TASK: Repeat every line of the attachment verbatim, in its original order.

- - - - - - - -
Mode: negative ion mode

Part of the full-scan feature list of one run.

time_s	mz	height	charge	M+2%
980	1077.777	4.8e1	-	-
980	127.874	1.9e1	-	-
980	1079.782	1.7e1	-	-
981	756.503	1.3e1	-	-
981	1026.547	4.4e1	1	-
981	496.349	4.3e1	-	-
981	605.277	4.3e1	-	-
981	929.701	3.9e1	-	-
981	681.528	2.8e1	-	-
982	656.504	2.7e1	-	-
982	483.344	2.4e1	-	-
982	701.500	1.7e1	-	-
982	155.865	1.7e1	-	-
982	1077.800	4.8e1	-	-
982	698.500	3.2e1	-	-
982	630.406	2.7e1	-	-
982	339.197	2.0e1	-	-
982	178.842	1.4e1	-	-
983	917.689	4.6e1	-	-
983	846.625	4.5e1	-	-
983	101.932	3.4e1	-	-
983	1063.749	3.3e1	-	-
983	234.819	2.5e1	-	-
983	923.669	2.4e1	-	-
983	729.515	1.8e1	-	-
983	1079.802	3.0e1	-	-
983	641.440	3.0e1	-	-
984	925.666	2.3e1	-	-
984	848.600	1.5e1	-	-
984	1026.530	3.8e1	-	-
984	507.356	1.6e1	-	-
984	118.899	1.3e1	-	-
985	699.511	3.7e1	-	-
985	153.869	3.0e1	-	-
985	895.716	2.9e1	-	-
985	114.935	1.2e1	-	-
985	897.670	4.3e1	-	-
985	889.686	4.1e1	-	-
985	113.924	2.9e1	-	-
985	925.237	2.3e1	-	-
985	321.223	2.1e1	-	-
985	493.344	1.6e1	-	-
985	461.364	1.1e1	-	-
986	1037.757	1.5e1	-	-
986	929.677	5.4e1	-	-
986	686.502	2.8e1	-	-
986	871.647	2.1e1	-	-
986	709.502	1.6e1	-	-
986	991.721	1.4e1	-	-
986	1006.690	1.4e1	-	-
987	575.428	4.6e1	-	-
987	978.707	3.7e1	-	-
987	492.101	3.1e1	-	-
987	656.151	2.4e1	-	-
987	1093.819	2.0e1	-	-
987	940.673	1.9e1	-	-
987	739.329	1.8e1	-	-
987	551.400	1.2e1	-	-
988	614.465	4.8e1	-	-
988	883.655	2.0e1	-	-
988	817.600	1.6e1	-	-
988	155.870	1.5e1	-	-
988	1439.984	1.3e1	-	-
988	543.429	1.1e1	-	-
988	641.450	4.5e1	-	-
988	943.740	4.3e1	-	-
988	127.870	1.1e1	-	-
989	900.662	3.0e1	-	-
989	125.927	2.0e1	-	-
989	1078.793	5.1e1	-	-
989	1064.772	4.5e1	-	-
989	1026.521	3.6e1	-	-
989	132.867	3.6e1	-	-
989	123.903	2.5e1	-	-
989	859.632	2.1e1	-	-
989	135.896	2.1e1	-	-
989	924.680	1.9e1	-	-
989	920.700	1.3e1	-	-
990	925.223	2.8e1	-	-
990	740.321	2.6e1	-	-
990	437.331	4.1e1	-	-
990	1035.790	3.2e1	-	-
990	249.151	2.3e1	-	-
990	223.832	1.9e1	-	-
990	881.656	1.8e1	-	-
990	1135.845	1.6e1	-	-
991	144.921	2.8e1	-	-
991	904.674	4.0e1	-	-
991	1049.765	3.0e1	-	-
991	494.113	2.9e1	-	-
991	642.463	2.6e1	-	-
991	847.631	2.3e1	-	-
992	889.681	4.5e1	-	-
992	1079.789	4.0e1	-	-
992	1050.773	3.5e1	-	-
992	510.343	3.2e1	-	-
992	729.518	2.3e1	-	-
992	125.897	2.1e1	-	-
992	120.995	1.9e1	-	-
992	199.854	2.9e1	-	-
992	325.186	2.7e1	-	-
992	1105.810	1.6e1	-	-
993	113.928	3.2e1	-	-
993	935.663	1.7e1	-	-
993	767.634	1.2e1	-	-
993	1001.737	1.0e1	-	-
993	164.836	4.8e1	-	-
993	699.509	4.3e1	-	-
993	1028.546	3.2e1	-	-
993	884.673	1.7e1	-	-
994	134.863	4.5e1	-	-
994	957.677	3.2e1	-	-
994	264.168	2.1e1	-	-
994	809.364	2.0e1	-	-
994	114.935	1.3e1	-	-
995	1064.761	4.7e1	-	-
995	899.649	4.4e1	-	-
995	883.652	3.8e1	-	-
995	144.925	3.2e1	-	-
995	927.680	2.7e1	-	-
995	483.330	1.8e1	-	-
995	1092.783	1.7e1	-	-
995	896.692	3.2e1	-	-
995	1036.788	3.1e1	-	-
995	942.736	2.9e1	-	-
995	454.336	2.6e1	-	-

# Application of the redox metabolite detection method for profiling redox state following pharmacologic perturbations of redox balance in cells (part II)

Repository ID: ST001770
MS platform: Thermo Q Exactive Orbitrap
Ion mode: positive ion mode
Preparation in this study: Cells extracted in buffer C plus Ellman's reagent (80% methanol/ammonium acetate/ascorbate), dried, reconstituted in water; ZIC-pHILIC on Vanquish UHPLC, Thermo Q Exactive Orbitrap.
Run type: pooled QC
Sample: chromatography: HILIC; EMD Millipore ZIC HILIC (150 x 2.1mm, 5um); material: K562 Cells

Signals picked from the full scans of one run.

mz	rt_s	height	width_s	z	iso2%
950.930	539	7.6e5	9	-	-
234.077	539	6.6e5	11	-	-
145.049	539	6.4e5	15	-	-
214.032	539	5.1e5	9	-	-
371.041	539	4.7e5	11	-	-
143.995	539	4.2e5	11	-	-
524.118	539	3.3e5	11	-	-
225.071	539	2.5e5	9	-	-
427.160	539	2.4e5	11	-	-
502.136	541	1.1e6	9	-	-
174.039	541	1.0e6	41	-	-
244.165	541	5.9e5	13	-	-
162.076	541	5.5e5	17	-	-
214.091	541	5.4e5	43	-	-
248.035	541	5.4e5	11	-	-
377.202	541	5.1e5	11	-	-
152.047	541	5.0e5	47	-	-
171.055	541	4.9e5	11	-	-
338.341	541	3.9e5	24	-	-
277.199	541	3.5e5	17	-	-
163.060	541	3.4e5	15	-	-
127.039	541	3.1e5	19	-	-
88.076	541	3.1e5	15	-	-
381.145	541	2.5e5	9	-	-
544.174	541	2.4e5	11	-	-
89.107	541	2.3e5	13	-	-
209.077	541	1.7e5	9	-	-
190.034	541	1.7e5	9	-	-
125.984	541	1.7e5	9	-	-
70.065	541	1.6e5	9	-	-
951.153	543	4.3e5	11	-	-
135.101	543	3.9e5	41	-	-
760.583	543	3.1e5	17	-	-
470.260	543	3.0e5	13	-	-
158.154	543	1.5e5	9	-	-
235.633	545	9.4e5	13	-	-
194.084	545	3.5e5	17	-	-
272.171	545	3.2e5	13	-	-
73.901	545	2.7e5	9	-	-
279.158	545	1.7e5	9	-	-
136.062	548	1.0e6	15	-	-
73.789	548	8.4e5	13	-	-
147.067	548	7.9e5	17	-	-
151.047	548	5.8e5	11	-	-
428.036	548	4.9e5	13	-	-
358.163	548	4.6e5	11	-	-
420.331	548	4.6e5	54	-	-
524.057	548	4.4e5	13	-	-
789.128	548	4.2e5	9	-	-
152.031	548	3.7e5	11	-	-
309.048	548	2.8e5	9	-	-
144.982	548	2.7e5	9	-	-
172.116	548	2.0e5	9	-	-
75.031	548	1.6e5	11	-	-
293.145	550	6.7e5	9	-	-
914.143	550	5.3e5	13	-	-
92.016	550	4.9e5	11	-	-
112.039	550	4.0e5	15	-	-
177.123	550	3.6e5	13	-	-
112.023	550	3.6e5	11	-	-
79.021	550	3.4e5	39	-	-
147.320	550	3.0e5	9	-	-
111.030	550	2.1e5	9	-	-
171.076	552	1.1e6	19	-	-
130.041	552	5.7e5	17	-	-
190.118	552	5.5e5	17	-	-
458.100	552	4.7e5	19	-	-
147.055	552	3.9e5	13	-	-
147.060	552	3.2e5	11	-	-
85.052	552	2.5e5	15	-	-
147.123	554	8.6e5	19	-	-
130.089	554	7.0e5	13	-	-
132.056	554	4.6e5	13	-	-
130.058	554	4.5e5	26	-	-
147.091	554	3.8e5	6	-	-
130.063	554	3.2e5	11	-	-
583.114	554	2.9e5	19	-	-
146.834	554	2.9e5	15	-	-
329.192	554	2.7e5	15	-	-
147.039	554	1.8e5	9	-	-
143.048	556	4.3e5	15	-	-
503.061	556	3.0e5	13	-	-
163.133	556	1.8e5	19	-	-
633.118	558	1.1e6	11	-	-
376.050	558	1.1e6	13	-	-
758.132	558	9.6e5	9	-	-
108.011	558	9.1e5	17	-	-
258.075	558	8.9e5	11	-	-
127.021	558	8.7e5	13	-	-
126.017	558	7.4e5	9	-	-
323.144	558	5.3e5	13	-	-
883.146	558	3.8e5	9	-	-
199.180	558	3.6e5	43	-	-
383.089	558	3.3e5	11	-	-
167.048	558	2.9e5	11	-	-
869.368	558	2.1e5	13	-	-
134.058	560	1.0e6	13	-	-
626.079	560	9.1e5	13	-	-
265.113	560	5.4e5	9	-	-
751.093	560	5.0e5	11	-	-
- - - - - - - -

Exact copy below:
Mode: negative ion mode

Part of the full-scan feature list of one run.

time_s	mz	height	charge	M+2%
980	1077.777	4.8e1	-	-
980	127.874	1.9e1	-	-
980	1079.782	1.7e1	-	-
981	756.503	1.3e1	-	-
981	1026.547	4.4e1	1	-
981	496.349	4.3e1	-	-
981	605.277	4.3e1	-	-
981	929.701	3.9e1	-	-
981	681.528	2.8e1	-	-
982	656.504	2.7e1	-	-
982	483.344	2.4e1	-	-
982	701.500	1.7e1	-	-
982	155.865	1.7e1	-	-
982	1077.800	4.8e1	-	-
982	698.500	3.2e1	-	-
982	630.406	2.7e1	-	-
982	339.197	2.0e1	-	-
982	178.842	1.4e1	-	-
983	917.689	4.6e1	-	-
983	846.625	4.5e1	-	-
983	101.932	3.4e1	-	-
983	1063.749	3.3e1	-	-
983	234.819	2.5e1	-	-
983	923.669	2.4e1	-	-
983	729.515	1.8e1	-	-
983	1079.802	3.0e1	-	-
983	641.440	3.0e1	-	-
984	925.666	2.3e1	-	-
984	848.600	1.5e1	-	-
984	1026.530	3.8e1	-	-
984	507.356	1.6e1	-	-
984	118.899	1.3e1	-	-
985	699.511	3.7e1	-	-
985	153.869	3.0e1	-	-
985	895.716	2.9e1	-	-
985	114.935	1.2e1	-	-
985	897.670	4.3e1	-	-
985	889.686	4.1e1	-	-
985	113.924	2.9e1	-	-
985	925.237	2.3e1	-	-
985	321.223	2.1e1	-	-
985	493.344	1.6e1	-	-
985	461.364	1.1e1	-	-
986	1037.757	1.5e1	-	-
986	929.677	5.4e1	-	-
986	686.502	2.8e1	-	-
986	871.647	2.1e1	-	-
986	709.502	1.6e1	-	-
986	991.721	1.4e1	-	-
986	1006.690	1.4e1	-	-
987	575.428	4.6e1	-	-
987	978.707	3.7e1	-	-
987	492.101	3.1e1	-	-
987	656.151	2.4e1	-	-
987	1093.819	2.0e1	-	-
987	940.673	1.9e1	-	-
987	739.329	1.8e1	-	-
987	551.400	1.2e1	-	-
988	614.465	4.8e1	-	-
988	883.655	2.0e1	-	-
988	817.600	1.6e1	-	-
988	155.870	1.5e1	-	-
988	1439.984	1.3e1	-	-
988	543.429	1.1e1	-	-
988	641.450	4.5e1	-	-
988	943.740	4.3e1	-	-
988	127.870	1.1e1	-	-
989	900.662	3.0e1	-	-
989	125.927	2.0e1	-	-
989	1078.793	5.1e1	-	-
989	1064.772	4.5e1	-	-
989	1026.521	3.6e1	-	-
989	132.867	3.6e1	-	-
989	123.903	2.5e1	-	-
989	859.632	2.1e1	-	-
989	135.896	2.1e1	-	-
989	924.680	1.9e1	-	-
989	920.700	1.3e1	-	-
990	925.223	2.8e1	-	-
990	740.321	2.6e1	-	-
990	437.331	4.1e1	-	-
990	1035.790	3.2e1	-	-
990	249.151	2.3e1	-	-
990	223.832	1.9e1	-	-
990	881.656	1.8e1	-	-
990	1135.845	1.6e1	-	-
991	144.921	2.8e1	-	-
991	904.674	4.0e1	-	-
991	1049.765	3.0e1	-	-
991	494.113	2.9e1	-	-
991	642.463	2.6e1	-	-
991	847.631	2.3e1	-	-
992	889.681	4.5e1	-	-
992	1079.789	4.0e1	-	-
992	1050.773	3.5e1	-	-
992	510.343	3.2e1	-	-
992	729.518	2.3e1	-	-
992	125.897	2.1e1	-	-
992	120.995	1.9e1	-	-
992	199.854	2.9e1	-	-
992	325.186	2.7e1	-	-
992	1105.810	1.6e1	-	-
993	113.928	3.2e1	-	-
993	935.663	1.7e1	-	-
993	767.634	1.2e1	-	-
993	1001.737	1.0e1	-	-
993	164.836	4.8e1	-	-
993	699.509	4.3e1	-	-
993	1028.546	3.2e1	-	-
993	884.673	1.7e1	-	-
994	134.863	4.5e1	-	-
994	957.677	3.2e1	-	-
994	264.168	2.1e1	-	-
994	809.364	2.0e1	-	-
994	114.935	1.3e1	-	-
995	1064.761	4.7e1	-	-
995	899.649	4.4e1	-	-
995	883.652	3.8e1	-	-
995	144.925	3.2e1	-	-
995	927.680	2.7e1	-	-
995	483.330	1.8e1	-	-
995	1092.783	1.7e1	-	-
995	896.692	3.2e1	-	-
995	1036.788	3.1e1	-	-
995	942.736	2.9e1	-	-
995	454.336	2.6e1	-	-

# Application of the redox metabolite detection method for profiling redox state following pharmacologic perturbations of redox balance in cells (part II)

Repository ID: ST001770
MS platform: Thermo Q Exactive Orbitrap
Ion mode: positive ion mode
Preparation in this study: Cells extracted in buffer C plus Ellman's reagent (80% methanol/ammonium acetate/ascorbate), dried, reconstituted in water; ZIC-pHILIC on Vanquish UHPLC, Thermo Q Exactive Orbitrap.
Run type: pooled QC
Sample: chromatography: HILIC; EMD Millipore ZIC HILIC (150 x 2.1mm, 5um); material: K562 Cells

Signals picked from the full scans of one run.

mz	rt_s	height	width_s	z	iso2%
950.930	539	7.6e5	9	-	-
234.077	539	6.6e5	11	-	-
145.049	539	6.4e5	15	-	-
214.032	539	5.1e5	9	-	-
371.041	539	4.7e5	11	-	-
143.995	539	4.2e5	11	-	-
524.118	539	3.3e5	11	-	-
225.071	539	2.5e5	9	-	-
427.160	539	2.4e5	11	-	-
502.136	541	1.1e6	9	-	-
174.039	541	1.0e6	41	-	-
244.165	541	5.9e5	13	-	-
162.076	541	5.5e5	17	-	-
214.091	541	5.4e5	43	-	-
248.035	541	5.4e5	11	-	-
377.202	541	5.1e5	11	-	-
152.047	541	5.0e5	47	-	-
171.055	541	4.9e5	11	-	-
338.341	541	3.9e5	24	-	-
277.199	541	3.5e5	17	-	-
163.060	541	3.4e5	15	-	-
127.039	541	3.1e5	19	-	-
88.076	541	3.1e5	15	-	-
381.145	541	2.5e5	9	-	-
544.174	541	2.4e5	11	-	-
89.107	541	2.3e5	13	-	-
209.077	541	1.7e5	9	-	-
190.034	541	1.7e5	9	-	-
125.984	541	1.7e5	9	-	-
70.065	541	1.6e5	9	-	-
951.153	543	4.3e5	11	-	-
135.101	543	3.9e5	41	-	-
760.583	543	3.1e5	17	-	-
470.260	543	3.0e5	13	-	-
158.154	543	1.5e5	9	-	-
235.633	545	9.4e5	13	-	-
194.084	545	3.5e5	17	-	-
272.171	545	3.2e5	13	-	-
73.901	545	2.7e5	9	-	-
279.158	545	1.7e5	9	-	-
136.062	548	1.0e6	15	-	-
73.789	548	8.4e5	13	-	-
147.067	548	7.9e5	17	-	-
151.047	548	5.8e5	11	-	-
428.036	548	4.9e5	13	-	-
358.163	548	4.6e5	11	-	-
420.331	548	4.6e5	54	-	-
524.057	548	4.4e5	13	-	-
789.128	548	4.2e5	9	-	-
152.031	548	3.7e5	11	-	-
309.048	548	2.8e5	9	-	-
144.982	548	2.7e5	9	-	-
172.116	548	2.0e5	9	-	-
75.031	548	1.6e5	11	-	-
293.145	550	6.7e5	9	-	-
914.143	550	5.3e5	13	-	-
92.016	550	4.9e5	11	-	-
112.039	550	4.0e5	15	-	-
177.123	550	3.6e5	13	-	-
112.023	550	3.6e5	11	-	-
79.021	550	3.4e5	39	-	-
147.320	550	3.0e5	9	-	-
111.030	550	2.1e5	9	-	-
171.076	552	1.1e6	19	-	-
130.041	552	5.7e5	17	-	-
190.118	552	5.5e5	17	-	-
458.100	552	4.7e5	19	-	-
147.055	552	3.9e5	13	-	-
147.060	552	3.2e5	11	-	-
85.052	552	2.5e5	15	-	-
147.123	554	8.6e5	19	-	-
130.089	554	7.0e5	13	-	-
132.056	554	4.6e5	13	-	-
130.058	554	4.5e5	26	-	-
147.091	554	3.8e5	6	-	-
130.063	554	3.2e5	11	-	-
583.114	554	2.9e5	19	-	-
146.834	554	2.9e5	15	-	-
329.192	554	2.7e5	15	-	-
147.039	554	1.8e5	9	-	-
143.048	556	4.3e5	15	-	-
503.061	556	3.0e5	13	-	-
163.133	556	1.8e5	19	-	-
633.118	558	1.1e6	11	-	-
376.050	558	1.1e6	13	-	-
758.132	558	9.6e5	9	-	-
108.011	558	9.1e5	17	-	-
258.075	558	8.9e5	11	-	-
127.021	558	8.7e5	13	-	-
126.017	558	7.4e5	9	-	-
323.144	558	5.3e5	13	-	-
883.146	558	3.8e5	9	-	-
199.180	558	3.6e5	43	-	-
383.089	558	3.3e5	11	-	-
167.048	558	2.9e5	11	-	-
869.368	558	2.1e5	13	-	-
134.058	560	1.0e6	13	-	-
626.079	560	9.1e5	13	-	-
265.113	560	5.4e5	9	-	-
751.093	560	5.0e5	11	-	-